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November 20, 2020. The hills of eastern Pennsylvania are all dressed up in their finest Fall colors. Across the Gorge, it’s a full spectrum party for your eyes. Here on the trail side, a couple hundred feet higher, the trees are already undressing. So many leaves already on the ground the trail disappears from time to time. Watch your step.

Click to see every step of the Way on the big Google Map I made for you. If you’re counting, it’s about 9,000 steps over 4.5 miles when you take the high trail all the Way to the end and loop back on its lower section. In less than two hours. Get out there and find a park. Now. This week. The heart of Autumn.

Hiking in Tohickon Valley Park
I’d never heard of it either. But it’s another great example of the thousands of local, State and National parks in the U.S. alone. I was 25 miles away from this one, for my first-ever 10K in the morning, then headed for the hills for this wonderful afternoon hike. Because every good 6.25 miles deserves 4.5 more. (22,000 steps for the day if you’re counting.)

The Gorge Trail twists and turns to follow the sharply meandering Tohickon Creek a couple of hundred feet below. Within earshot but out of sight for a mile and a half. While you’re surrounded by a forest of oak, hickory, tulip poplar and hemlock trees. This time of year they put on an impressive light show.

This is hill country, so expect a lot of gentle ups and downs. Go right at the fork and stay on the upper section of the trail on the Way out. You’ll cross a few now-dry, slate-lined stream beds. You’ll walk along still-standing sections of 200-year old rock walls. And you’ll make great sound effects kicking your Way through deep pockets of fallen leaves. That full-on multimedia immersion in nature that quickly delivers peace of mind along with some exercise.

This week, you’re delivered to a jaw-dropping overlook with a stunning view. No loss of relaxation. But a total oh-wow-look-at-that. Straight down to the Creek and back up across a mountainside of billions of leaves in thousands of shades of dozens of colors. You could hang here for quite a while. Just staring. Just when you’re about to get back on the trail, a breeze blows across the Gorge and the colors start swaying. Waves of colors moving up and down and back and forth. An acid flashback couldn’t make this up.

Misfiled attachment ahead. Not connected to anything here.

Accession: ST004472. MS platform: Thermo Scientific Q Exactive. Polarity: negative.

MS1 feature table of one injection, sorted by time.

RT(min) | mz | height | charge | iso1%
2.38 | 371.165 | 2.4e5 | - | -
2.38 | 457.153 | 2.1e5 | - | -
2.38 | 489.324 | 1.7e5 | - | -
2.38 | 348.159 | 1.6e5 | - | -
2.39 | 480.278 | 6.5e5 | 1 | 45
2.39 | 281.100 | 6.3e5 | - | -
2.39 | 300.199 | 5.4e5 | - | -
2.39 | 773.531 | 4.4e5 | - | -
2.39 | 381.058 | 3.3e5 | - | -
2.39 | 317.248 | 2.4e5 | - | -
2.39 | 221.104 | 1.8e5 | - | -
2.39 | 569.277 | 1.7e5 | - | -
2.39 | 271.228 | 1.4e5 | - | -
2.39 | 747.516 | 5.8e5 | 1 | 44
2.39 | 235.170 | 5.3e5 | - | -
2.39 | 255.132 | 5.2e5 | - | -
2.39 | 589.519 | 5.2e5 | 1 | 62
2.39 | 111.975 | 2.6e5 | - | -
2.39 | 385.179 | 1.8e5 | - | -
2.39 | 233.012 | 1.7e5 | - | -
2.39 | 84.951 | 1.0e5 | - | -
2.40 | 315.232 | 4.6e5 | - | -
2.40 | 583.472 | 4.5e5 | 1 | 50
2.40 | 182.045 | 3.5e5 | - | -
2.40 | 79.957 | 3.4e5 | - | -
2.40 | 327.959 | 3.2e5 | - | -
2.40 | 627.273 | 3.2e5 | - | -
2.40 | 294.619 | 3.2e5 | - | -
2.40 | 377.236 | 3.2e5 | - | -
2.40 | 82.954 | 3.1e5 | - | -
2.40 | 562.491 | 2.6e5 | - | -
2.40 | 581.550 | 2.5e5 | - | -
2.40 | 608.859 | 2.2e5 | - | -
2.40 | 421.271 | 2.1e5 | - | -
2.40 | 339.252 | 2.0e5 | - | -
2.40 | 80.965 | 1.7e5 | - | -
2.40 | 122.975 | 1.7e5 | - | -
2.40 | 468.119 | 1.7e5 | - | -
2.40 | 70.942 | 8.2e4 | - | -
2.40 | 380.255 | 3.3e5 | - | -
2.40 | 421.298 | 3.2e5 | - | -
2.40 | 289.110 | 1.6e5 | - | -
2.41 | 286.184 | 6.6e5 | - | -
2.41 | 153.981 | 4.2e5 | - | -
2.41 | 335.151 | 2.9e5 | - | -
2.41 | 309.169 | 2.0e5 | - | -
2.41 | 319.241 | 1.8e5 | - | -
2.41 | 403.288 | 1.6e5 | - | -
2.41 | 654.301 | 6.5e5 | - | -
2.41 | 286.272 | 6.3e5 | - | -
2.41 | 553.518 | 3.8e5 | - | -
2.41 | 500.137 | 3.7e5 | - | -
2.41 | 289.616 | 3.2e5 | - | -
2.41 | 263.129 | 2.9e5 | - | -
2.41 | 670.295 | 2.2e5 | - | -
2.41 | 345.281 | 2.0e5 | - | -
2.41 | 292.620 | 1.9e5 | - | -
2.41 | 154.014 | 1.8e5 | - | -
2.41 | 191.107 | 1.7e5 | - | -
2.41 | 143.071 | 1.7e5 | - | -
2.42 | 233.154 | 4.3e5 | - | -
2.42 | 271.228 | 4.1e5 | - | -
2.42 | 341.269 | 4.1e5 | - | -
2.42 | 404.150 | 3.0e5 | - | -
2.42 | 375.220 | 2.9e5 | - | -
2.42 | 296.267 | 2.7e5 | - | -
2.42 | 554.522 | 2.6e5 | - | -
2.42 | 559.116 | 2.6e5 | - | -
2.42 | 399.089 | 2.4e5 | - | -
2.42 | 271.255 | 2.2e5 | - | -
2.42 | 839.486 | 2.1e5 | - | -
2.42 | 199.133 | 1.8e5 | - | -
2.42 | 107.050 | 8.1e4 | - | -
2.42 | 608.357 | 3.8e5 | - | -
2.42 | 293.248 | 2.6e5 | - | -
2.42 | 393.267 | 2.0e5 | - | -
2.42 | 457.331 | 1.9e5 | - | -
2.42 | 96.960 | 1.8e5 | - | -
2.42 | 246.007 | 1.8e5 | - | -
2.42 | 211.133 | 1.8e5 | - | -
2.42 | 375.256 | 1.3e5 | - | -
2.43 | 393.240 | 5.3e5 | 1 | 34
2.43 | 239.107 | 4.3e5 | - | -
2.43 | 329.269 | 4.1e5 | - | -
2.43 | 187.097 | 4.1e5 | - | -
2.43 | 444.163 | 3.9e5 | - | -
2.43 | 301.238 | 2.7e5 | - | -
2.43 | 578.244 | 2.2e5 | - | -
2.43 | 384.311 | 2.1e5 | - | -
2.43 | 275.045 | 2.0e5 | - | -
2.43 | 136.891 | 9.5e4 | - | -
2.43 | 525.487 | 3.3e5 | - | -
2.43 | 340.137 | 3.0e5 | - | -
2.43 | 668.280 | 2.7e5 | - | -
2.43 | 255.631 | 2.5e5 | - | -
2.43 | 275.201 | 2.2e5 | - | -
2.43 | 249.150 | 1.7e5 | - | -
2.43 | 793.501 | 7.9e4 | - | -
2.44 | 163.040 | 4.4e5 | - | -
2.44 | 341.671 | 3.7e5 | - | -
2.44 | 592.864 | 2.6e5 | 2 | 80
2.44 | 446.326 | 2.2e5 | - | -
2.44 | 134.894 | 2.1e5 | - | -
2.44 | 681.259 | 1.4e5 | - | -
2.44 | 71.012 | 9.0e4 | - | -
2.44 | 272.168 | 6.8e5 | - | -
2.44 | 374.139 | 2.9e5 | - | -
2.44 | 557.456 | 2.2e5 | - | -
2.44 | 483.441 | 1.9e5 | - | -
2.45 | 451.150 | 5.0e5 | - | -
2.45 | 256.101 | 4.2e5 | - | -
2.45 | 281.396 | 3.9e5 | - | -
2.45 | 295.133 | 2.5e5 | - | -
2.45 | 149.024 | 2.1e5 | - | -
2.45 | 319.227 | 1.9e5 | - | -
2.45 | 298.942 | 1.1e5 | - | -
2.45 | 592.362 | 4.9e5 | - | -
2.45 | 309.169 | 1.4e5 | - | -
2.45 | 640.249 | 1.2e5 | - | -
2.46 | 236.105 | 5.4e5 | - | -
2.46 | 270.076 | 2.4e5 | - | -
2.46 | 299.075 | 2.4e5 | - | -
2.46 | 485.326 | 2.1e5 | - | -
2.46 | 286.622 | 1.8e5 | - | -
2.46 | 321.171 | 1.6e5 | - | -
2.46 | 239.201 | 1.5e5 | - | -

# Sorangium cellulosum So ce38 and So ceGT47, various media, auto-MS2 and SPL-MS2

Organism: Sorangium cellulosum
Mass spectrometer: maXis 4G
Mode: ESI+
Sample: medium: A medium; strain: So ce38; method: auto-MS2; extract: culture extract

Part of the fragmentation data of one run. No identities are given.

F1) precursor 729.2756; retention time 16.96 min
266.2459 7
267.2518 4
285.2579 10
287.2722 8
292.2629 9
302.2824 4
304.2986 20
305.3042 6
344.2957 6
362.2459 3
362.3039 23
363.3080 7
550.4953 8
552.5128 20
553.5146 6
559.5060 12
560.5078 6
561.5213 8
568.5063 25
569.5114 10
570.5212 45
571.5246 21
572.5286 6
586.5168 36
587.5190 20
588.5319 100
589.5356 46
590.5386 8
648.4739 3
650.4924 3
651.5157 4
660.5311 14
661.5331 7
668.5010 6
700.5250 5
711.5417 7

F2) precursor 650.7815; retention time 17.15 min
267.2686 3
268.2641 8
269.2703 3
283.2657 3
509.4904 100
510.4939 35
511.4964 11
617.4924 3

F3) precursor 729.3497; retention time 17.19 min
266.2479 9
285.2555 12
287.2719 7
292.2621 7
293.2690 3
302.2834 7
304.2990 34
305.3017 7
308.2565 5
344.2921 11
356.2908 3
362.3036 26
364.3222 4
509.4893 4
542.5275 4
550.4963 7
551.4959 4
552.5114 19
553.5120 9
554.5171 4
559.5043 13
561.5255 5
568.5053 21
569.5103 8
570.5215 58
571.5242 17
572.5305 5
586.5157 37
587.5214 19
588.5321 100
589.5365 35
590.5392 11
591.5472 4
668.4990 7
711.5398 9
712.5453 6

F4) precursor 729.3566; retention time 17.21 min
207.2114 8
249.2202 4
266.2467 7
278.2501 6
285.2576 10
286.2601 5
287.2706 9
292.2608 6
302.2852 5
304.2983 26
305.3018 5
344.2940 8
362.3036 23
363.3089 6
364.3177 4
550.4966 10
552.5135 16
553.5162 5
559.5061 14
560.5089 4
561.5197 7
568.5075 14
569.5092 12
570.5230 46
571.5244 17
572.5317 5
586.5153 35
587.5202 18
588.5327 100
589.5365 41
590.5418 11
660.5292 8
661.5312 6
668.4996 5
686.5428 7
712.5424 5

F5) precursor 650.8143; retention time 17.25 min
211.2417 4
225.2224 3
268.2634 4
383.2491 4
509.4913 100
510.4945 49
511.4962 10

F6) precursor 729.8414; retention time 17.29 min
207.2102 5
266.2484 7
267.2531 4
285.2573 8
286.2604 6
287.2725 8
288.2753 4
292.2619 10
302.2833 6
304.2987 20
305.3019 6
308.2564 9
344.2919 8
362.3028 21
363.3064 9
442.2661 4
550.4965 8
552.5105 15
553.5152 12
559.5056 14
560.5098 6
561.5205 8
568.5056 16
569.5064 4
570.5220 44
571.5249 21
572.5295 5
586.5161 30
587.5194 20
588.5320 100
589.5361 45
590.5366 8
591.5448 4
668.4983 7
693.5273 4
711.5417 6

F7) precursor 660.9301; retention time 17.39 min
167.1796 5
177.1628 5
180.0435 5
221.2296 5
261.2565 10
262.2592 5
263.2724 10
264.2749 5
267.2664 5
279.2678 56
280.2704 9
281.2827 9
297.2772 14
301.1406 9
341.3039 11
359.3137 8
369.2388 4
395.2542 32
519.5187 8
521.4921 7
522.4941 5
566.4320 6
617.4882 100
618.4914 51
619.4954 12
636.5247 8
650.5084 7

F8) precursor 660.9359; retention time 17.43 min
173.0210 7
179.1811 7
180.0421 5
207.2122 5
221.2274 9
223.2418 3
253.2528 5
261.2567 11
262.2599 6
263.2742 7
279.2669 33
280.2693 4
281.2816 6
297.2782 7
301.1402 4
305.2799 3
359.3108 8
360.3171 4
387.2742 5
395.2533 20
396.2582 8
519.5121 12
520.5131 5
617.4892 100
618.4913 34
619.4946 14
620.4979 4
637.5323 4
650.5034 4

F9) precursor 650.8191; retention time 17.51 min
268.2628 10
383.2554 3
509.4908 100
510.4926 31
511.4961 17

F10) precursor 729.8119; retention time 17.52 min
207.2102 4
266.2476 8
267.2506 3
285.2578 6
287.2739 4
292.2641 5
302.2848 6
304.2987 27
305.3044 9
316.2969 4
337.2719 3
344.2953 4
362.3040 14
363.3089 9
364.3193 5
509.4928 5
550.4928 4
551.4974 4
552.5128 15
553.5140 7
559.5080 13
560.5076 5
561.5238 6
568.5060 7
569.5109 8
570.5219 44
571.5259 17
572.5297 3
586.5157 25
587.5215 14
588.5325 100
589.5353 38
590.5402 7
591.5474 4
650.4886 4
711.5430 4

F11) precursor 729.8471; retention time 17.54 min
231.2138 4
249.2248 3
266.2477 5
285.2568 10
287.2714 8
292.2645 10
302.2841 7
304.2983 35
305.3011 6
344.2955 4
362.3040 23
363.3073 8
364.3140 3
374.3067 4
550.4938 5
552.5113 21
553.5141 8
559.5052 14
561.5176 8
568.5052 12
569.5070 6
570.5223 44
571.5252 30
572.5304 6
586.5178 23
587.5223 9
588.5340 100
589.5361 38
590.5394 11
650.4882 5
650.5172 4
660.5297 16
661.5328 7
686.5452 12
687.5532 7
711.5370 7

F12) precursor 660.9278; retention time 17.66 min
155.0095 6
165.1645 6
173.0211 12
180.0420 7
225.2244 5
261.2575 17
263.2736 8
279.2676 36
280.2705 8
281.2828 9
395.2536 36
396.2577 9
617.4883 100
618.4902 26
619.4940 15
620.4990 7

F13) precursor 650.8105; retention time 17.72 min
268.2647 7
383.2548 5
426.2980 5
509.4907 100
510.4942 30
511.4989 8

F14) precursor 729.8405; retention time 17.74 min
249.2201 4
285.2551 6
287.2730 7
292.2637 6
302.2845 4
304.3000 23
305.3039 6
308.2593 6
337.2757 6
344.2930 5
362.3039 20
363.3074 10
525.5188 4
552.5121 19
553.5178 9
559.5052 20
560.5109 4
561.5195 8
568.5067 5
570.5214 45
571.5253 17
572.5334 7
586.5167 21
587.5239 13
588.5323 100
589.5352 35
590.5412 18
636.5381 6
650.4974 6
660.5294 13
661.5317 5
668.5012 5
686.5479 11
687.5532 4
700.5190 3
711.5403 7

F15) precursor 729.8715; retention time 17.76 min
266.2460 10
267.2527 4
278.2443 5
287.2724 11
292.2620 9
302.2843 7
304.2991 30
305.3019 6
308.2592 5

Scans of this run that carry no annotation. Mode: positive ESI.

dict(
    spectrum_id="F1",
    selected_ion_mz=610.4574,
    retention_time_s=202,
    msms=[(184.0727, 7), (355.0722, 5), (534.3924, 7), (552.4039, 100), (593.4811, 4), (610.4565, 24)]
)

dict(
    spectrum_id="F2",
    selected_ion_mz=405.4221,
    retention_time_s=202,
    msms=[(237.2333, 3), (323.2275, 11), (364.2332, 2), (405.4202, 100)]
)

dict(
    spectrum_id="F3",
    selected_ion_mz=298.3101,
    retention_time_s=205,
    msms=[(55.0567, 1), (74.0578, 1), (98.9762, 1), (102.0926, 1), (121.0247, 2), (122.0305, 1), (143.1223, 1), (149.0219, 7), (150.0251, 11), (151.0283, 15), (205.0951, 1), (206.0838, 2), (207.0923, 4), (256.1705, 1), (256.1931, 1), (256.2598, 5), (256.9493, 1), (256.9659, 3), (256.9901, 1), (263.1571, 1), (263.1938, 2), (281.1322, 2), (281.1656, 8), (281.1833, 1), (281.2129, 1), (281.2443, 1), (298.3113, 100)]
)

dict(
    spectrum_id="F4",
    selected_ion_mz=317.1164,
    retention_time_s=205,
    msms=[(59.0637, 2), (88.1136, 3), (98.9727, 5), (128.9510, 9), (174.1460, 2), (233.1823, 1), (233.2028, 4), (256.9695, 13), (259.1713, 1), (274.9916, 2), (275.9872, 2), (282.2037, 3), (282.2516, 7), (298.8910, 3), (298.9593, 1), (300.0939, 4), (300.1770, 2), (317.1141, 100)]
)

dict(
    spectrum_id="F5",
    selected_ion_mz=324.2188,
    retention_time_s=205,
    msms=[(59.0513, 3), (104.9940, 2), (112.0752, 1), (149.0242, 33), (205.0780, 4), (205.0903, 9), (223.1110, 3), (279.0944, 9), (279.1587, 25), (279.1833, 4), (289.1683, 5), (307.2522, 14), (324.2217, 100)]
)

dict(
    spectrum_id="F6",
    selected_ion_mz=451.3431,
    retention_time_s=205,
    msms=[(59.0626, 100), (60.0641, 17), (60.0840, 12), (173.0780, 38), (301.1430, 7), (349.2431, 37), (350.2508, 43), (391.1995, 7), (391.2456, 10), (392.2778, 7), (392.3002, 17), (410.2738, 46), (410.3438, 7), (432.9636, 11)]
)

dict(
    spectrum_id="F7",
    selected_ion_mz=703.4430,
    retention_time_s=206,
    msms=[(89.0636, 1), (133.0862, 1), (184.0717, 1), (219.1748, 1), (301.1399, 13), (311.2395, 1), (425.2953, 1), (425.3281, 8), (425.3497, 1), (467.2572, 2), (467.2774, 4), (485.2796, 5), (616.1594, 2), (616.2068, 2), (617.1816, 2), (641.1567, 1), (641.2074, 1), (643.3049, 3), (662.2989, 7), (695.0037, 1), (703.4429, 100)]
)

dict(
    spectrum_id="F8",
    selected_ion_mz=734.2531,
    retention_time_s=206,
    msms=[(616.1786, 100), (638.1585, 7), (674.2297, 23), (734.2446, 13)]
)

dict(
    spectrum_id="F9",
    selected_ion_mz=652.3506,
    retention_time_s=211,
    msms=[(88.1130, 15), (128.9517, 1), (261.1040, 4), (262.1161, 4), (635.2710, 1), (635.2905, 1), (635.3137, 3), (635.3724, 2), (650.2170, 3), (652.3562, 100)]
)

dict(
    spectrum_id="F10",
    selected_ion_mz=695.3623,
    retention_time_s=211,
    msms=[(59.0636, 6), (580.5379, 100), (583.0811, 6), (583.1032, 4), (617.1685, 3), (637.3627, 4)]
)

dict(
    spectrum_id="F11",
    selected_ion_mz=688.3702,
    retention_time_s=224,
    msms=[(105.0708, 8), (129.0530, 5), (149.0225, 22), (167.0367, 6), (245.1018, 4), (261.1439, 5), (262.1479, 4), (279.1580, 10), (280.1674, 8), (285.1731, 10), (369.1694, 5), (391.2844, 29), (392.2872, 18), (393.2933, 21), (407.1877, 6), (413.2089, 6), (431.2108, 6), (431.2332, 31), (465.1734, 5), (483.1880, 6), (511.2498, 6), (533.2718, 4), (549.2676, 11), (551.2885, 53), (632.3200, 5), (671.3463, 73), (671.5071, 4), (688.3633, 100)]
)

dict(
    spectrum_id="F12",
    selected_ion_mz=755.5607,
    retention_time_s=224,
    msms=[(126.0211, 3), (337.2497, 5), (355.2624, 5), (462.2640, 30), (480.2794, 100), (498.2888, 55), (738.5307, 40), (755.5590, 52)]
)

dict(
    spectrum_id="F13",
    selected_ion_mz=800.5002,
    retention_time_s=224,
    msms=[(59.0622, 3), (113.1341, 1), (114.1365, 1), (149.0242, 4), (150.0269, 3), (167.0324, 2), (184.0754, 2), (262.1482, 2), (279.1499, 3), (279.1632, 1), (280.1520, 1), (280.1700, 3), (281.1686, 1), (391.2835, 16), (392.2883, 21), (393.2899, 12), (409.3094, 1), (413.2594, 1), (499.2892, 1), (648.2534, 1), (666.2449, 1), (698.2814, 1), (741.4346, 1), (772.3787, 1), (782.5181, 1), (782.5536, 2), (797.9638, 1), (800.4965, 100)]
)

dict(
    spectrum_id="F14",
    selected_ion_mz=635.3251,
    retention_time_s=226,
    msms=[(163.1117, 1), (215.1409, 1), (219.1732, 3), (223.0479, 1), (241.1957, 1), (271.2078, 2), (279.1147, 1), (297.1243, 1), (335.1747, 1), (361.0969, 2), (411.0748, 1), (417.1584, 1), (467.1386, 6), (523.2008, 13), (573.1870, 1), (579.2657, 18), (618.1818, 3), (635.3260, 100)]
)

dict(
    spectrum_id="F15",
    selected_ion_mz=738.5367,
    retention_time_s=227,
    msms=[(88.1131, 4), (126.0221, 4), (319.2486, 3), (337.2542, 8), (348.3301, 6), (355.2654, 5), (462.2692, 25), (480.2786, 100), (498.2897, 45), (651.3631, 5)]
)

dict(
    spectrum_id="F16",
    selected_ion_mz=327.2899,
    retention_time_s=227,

When it’s time for you to move, take the trail to its end. Then return on its lower section. Parallel to your outbound hike, but steadily descending toward the “Creek”. Which looks and sounds more and more like a river to me. It’s wide. It’s got a little white water. And it delivers all the quantifiable and all the mysterious benefits of being near water. This is a trail that’s got it all.

While you’re nearby
Ten miles to the northwest, it’s got a killer ice cream cone in what might seem the unlikeliest of places. Where Route 412 merges with 611, near Otisville, PA, USA. oWowCow Creamery makes dangerously great ice cream in dozens of flavors and colors. Along the Way to what was probably the most important decision of the day, I tasted their Wasabi Sweet Potato. A fantastic savory-not-sweet ice cream. You get the idea. But in the end, and after a 22,000-step day, I went for sugar, salt and caloric restoration. I can now recommend without qualification the Salty Pecan Dark Chocolate.

You don’t have to be in Yosemite for a great hike. And you don’t have to be in Paris for a great ice cream cone.

Every Thing is Everything
Walking is the best possible exercise. The object of walking is to relax the mind. You should therefore not permit yourself even to think while you walk. But divert your attention by [appreciating] the objects surrounding you. Habituate yourself to walk very far.”
– Thomas Jefferson

It does not matter how slowly you go so long as you do not stop.” – Confucius

It’s Always Something
Confucius spoke metaphorically, not metabolically. If it takes you more than 24 minutes to walk a mile (that’s slower than 2.5 mph), your exercise benefit is relatively small. If you walk a little faster, the benefits are significantly greater, according to this report.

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